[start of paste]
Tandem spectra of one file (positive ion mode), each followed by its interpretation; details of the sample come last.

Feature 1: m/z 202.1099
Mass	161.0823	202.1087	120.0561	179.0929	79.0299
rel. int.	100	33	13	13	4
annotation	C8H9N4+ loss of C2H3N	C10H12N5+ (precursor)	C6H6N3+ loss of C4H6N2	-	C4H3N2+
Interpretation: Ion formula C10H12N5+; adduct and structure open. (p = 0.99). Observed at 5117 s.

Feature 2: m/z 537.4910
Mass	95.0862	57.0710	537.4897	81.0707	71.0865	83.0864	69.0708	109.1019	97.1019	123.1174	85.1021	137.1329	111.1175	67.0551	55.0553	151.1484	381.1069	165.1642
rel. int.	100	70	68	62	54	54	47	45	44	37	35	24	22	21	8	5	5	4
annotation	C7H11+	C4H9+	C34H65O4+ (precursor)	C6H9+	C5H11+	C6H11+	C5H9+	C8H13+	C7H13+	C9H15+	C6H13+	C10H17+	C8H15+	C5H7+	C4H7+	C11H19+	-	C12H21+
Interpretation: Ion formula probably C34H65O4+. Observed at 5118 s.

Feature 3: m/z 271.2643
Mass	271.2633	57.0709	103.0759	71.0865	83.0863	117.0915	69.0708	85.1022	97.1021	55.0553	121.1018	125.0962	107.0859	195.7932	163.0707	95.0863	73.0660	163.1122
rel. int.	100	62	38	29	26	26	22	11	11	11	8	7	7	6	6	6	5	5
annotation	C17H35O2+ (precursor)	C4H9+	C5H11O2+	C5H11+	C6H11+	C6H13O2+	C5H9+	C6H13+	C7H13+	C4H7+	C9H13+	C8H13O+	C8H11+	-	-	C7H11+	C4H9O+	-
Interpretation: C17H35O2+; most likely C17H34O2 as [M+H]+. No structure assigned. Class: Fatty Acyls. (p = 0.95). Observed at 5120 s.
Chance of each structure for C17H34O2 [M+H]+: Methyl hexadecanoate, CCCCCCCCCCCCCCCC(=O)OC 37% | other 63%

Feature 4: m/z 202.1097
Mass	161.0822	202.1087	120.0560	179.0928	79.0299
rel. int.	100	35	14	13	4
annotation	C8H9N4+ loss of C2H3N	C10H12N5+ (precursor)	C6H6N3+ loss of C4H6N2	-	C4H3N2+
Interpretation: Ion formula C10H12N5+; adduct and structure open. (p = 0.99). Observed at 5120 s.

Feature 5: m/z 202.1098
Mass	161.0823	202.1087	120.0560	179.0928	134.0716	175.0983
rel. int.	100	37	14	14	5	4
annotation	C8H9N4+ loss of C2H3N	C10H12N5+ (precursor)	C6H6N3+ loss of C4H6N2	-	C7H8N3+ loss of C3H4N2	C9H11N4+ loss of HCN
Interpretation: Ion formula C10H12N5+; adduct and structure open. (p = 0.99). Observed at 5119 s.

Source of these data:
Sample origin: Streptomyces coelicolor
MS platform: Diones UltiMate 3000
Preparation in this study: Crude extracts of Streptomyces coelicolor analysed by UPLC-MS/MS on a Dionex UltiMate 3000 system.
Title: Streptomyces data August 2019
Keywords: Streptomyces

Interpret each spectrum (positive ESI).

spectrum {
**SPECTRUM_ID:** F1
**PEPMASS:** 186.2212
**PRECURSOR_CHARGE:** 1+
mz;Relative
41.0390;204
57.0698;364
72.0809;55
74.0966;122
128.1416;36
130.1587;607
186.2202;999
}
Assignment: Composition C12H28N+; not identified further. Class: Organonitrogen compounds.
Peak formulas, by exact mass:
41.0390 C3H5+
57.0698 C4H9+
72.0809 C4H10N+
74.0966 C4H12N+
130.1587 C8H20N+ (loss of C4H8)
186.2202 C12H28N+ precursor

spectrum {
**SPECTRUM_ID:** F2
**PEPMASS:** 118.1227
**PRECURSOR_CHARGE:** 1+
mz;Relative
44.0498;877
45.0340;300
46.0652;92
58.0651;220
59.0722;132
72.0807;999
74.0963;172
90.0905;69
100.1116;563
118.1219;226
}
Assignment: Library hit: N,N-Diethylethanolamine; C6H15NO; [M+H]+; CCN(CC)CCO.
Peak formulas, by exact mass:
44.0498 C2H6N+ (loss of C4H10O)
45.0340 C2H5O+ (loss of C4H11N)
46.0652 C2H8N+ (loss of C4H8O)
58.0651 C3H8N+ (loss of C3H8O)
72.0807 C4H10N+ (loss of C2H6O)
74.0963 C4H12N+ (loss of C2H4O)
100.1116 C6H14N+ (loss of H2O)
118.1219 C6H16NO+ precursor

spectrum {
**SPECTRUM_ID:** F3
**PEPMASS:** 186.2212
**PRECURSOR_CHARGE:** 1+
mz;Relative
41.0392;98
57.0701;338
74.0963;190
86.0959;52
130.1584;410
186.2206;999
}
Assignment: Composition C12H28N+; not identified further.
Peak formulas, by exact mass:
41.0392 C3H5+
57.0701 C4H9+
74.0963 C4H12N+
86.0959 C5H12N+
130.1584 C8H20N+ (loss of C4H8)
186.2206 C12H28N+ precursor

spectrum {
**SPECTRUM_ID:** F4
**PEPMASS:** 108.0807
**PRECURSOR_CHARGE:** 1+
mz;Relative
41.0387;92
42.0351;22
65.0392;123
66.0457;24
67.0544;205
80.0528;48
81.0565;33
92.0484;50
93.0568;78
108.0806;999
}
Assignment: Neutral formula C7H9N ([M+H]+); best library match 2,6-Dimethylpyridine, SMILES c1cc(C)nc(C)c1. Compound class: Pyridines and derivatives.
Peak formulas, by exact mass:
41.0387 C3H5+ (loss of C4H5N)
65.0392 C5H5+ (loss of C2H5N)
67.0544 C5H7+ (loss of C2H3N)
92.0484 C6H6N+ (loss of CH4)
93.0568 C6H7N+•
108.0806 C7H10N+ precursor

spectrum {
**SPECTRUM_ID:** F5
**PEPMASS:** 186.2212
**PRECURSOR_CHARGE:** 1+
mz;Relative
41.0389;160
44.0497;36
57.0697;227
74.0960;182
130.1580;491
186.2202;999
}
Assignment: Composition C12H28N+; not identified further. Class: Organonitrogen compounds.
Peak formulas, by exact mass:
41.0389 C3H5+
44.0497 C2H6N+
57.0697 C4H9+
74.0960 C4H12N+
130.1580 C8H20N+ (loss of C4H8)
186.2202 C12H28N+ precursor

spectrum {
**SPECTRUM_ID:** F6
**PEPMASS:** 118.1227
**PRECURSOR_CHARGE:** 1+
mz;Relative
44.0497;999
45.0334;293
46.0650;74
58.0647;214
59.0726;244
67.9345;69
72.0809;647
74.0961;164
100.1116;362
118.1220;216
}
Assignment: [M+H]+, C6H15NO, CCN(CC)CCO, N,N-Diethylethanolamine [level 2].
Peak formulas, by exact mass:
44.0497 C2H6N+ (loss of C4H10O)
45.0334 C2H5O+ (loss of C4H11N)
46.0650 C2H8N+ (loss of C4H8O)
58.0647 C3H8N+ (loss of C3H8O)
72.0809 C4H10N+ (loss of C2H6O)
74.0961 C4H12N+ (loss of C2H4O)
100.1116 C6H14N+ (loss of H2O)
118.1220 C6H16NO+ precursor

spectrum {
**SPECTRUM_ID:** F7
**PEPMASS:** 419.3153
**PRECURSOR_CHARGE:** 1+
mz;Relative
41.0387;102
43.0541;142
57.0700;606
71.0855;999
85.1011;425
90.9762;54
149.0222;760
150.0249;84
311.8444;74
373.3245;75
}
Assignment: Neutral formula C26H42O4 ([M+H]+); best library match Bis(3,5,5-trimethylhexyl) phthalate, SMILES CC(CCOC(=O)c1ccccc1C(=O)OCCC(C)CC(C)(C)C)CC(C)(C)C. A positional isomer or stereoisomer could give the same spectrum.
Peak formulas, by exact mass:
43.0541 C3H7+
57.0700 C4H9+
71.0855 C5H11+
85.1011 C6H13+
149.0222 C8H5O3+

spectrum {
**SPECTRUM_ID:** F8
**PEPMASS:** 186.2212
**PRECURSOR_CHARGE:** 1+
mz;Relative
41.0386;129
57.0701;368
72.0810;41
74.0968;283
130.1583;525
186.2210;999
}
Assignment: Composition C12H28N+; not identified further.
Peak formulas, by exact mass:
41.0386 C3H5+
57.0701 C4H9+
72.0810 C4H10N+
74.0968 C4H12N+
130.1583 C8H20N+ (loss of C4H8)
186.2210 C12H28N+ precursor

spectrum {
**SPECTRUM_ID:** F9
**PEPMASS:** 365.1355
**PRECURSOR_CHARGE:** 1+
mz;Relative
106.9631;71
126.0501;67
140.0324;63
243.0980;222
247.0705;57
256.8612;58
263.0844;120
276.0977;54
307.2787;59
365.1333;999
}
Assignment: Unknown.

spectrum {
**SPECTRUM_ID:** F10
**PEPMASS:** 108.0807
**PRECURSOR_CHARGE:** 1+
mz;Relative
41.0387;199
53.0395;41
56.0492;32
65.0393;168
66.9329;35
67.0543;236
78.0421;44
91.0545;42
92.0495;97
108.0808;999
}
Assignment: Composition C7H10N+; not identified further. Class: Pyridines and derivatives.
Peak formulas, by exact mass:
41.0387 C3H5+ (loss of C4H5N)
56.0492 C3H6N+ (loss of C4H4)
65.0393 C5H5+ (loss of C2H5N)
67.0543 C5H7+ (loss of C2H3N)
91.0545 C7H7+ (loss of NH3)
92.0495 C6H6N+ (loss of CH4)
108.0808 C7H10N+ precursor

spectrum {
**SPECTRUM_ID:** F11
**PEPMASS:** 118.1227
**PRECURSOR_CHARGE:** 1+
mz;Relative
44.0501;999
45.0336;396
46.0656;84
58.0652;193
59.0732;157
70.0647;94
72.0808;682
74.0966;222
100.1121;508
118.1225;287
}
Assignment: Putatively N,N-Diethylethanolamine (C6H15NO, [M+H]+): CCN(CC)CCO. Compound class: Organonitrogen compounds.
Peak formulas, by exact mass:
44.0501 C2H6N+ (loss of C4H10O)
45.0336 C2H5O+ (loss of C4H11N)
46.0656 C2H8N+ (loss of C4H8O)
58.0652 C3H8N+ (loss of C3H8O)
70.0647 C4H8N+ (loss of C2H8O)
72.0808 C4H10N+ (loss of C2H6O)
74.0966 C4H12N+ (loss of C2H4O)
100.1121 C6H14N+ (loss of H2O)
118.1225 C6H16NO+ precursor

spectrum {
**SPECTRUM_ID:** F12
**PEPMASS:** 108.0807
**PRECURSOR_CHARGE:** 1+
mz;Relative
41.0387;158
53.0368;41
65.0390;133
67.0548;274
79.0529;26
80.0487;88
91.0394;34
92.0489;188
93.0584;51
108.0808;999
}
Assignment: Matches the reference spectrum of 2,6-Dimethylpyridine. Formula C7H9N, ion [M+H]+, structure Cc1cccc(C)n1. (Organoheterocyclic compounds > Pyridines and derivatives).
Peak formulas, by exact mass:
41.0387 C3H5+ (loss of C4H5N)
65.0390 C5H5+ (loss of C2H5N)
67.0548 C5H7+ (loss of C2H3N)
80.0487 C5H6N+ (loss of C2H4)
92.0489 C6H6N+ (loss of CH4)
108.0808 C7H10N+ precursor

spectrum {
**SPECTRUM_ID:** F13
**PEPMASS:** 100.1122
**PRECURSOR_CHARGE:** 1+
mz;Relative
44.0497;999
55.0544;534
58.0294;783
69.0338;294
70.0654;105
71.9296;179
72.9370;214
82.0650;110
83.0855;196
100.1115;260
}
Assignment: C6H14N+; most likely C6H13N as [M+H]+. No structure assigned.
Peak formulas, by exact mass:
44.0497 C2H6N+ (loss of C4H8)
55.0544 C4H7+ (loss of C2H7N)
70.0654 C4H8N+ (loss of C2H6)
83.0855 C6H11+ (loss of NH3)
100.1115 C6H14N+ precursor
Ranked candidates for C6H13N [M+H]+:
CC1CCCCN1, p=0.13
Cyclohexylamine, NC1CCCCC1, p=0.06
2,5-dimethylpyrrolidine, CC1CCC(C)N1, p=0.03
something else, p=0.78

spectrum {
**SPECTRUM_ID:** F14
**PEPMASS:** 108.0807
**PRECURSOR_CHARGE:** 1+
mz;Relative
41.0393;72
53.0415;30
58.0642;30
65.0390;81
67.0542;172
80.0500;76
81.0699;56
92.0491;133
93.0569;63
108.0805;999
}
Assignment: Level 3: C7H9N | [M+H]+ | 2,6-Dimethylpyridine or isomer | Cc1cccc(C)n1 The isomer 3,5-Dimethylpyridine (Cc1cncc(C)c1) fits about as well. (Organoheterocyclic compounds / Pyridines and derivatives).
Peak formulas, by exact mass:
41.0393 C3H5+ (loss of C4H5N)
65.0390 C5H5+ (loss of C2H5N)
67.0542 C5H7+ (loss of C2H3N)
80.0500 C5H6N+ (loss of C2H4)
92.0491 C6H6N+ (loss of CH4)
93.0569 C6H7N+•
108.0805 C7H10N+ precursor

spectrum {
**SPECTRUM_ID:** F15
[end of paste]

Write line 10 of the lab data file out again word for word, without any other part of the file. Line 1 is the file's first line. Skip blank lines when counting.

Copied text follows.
annotation	C7H11+	C4H9+	C34H65O4+ (precursor)	C6H9+	C5H11+	C6H11+	C5H9+	C8H13+	C7H13+	C9H15+	C6H13+	C10H17+	C8H15+	C5H7+	C4H7+	C11H19+	-	C12H21+